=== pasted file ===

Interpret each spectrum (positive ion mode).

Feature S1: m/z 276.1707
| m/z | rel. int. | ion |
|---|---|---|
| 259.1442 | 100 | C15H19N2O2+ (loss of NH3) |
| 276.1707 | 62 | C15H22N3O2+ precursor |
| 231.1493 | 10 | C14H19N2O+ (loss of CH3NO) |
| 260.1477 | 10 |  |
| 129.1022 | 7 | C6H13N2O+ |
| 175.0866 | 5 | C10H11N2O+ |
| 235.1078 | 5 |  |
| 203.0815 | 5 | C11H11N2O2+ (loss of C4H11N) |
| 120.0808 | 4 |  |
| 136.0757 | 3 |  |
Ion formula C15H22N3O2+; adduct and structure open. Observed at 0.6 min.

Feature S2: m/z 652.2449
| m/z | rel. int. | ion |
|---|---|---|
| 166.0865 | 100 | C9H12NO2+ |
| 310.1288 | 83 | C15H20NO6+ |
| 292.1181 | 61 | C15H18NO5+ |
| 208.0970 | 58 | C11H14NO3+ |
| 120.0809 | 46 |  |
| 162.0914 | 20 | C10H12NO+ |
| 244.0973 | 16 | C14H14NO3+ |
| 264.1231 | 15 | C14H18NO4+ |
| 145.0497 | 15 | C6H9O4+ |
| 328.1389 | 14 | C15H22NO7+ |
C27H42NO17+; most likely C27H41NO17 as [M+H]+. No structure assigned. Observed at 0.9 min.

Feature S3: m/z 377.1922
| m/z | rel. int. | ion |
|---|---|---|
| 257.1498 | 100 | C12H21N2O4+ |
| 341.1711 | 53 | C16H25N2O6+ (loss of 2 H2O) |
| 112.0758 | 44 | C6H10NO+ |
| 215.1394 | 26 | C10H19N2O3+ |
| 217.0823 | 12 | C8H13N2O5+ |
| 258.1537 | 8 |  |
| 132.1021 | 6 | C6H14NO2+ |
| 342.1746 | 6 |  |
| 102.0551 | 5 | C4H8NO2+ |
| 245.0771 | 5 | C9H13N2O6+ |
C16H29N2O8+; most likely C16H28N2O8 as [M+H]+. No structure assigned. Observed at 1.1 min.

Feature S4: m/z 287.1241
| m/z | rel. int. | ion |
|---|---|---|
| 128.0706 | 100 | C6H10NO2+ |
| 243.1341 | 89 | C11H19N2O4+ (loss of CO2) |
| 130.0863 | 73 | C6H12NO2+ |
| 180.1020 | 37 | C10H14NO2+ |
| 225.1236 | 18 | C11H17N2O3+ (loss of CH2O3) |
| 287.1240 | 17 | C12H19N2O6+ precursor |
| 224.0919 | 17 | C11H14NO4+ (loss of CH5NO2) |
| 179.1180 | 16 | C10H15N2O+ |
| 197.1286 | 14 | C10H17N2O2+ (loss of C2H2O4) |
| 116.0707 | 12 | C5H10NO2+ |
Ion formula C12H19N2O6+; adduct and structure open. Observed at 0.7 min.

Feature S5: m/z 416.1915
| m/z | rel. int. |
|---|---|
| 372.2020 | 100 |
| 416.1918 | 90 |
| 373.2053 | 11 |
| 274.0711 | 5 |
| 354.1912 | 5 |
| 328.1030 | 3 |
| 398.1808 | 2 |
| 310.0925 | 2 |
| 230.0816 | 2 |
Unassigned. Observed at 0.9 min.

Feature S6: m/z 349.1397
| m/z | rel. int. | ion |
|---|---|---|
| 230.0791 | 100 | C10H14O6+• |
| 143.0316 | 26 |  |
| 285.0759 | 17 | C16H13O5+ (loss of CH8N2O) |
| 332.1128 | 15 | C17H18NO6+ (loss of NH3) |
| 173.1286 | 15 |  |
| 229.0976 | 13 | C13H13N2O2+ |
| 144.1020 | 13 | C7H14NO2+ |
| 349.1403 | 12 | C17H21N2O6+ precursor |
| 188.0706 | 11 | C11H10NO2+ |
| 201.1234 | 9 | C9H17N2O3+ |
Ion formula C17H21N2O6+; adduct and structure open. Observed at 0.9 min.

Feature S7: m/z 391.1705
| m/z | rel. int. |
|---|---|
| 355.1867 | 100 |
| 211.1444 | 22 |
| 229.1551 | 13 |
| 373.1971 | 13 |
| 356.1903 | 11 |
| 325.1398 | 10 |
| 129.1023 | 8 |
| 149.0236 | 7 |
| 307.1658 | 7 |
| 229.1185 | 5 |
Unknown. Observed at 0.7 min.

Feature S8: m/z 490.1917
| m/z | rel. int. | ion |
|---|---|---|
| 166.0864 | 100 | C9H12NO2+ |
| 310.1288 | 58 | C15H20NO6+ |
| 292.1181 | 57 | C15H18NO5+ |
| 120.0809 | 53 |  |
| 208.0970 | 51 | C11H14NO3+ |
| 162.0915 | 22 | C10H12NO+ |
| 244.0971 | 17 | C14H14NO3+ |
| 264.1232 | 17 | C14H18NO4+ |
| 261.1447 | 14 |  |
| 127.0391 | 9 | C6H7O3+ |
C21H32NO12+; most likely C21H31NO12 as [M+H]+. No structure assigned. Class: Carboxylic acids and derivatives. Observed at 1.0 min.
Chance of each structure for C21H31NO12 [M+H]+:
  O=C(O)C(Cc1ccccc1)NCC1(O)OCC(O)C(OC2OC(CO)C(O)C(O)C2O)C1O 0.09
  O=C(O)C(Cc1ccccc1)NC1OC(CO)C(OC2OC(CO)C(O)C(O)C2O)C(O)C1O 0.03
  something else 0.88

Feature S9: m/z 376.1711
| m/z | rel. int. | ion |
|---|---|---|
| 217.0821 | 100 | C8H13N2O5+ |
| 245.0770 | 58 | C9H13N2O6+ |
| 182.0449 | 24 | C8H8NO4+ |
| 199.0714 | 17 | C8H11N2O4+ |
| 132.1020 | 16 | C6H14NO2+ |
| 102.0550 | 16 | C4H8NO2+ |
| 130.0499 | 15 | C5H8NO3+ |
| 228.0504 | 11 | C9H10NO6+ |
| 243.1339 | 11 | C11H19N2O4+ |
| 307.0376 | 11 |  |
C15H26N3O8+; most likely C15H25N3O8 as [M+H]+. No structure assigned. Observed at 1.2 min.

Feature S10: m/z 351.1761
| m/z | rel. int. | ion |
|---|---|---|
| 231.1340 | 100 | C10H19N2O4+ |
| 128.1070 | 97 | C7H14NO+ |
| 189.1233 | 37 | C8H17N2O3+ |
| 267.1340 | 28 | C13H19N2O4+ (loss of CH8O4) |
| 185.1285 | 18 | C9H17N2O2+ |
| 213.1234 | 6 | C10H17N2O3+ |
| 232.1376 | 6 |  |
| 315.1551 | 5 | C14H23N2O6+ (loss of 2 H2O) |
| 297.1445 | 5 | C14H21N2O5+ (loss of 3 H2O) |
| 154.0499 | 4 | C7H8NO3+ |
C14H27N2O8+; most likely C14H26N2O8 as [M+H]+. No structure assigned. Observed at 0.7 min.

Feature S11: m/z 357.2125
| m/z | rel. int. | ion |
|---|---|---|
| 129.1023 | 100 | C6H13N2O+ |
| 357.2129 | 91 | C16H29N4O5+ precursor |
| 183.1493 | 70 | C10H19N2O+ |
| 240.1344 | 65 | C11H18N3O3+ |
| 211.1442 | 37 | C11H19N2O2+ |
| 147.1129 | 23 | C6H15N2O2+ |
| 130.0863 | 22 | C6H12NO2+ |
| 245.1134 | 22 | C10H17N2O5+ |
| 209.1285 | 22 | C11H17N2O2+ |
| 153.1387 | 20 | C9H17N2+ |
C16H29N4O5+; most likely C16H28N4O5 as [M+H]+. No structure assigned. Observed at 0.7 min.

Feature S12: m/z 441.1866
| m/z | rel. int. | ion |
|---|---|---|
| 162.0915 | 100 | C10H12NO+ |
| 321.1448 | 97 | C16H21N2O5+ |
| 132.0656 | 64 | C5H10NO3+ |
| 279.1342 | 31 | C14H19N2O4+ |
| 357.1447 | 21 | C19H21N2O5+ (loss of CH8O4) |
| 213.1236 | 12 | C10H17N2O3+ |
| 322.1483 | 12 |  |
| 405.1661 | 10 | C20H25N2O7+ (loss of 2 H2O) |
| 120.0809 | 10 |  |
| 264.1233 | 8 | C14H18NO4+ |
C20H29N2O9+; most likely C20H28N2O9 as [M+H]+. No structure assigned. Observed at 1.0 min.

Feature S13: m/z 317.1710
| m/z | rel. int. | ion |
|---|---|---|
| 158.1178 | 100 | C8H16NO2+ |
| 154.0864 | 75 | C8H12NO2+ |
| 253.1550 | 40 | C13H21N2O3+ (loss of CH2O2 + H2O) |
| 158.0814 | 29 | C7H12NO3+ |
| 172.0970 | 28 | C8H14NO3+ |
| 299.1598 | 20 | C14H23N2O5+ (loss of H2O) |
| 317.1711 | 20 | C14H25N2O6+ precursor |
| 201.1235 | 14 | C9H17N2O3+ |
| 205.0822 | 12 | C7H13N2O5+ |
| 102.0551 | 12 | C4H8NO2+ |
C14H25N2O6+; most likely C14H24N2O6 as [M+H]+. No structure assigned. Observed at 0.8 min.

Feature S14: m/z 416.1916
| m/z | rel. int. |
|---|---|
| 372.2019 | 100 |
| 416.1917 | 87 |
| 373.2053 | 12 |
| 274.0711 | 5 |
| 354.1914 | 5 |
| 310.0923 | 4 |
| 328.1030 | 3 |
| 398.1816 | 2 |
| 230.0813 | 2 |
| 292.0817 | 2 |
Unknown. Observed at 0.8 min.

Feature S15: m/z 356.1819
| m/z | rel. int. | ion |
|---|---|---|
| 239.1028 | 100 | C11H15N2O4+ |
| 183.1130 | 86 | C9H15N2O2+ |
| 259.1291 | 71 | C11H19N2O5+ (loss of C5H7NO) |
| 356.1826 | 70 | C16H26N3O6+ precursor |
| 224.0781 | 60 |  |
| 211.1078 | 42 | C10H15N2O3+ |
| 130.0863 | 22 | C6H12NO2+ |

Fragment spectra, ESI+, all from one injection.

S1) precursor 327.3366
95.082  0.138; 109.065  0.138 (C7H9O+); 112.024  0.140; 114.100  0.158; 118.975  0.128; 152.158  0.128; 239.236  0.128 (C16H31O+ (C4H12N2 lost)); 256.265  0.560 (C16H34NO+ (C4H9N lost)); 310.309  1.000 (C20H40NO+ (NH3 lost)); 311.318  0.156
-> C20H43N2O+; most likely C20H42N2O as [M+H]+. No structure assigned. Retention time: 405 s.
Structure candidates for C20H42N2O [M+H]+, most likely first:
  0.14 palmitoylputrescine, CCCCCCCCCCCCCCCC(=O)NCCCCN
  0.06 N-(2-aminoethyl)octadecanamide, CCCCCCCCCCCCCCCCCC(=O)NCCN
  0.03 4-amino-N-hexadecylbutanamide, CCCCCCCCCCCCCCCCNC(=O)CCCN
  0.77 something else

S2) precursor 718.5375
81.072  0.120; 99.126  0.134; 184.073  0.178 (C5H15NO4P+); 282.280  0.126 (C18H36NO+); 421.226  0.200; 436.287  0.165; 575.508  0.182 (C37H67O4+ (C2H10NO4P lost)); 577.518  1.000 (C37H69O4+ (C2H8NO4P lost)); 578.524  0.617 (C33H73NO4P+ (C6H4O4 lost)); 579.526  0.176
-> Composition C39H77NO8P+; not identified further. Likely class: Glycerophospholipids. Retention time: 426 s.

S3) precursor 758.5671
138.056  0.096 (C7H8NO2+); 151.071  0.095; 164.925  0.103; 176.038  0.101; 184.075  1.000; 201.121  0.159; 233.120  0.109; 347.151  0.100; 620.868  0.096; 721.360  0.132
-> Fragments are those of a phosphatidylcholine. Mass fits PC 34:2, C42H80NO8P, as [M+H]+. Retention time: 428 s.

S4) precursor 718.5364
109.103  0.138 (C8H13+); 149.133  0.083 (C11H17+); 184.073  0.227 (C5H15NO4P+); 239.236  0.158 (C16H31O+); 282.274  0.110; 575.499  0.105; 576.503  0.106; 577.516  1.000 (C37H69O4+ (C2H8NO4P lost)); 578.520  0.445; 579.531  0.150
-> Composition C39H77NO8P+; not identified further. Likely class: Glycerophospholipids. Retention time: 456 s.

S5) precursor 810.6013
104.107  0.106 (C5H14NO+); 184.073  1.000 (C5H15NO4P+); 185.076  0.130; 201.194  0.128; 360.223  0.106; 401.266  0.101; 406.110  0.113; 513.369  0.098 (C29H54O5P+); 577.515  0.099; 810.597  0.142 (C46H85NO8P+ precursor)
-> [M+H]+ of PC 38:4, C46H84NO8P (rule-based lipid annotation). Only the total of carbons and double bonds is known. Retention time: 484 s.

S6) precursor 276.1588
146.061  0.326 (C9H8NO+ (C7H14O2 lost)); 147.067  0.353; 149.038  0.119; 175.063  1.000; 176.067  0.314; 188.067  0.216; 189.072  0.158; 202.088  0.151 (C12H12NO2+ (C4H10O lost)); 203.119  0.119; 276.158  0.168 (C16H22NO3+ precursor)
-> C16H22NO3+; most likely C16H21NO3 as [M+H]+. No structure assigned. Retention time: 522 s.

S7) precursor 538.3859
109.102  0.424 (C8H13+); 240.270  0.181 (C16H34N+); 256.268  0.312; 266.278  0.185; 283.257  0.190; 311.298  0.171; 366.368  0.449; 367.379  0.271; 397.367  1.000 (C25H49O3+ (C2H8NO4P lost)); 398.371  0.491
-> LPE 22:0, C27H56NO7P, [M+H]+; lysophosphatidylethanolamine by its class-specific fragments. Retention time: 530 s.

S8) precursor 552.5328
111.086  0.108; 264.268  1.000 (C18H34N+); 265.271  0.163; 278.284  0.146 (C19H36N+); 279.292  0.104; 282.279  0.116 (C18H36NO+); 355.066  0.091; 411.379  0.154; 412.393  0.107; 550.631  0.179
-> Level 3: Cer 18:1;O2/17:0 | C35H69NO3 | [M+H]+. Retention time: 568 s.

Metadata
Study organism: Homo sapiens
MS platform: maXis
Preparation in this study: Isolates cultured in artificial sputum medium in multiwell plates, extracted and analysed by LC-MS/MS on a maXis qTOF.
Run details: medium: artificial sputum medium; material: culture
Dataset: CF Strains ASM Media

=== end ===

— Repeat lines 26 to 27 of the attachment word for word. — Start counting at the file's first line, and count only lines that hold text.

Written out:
| 264.1231 | 15 | C14H18NO4+ |
| 145.0497 | 15 | C6H9O4+ |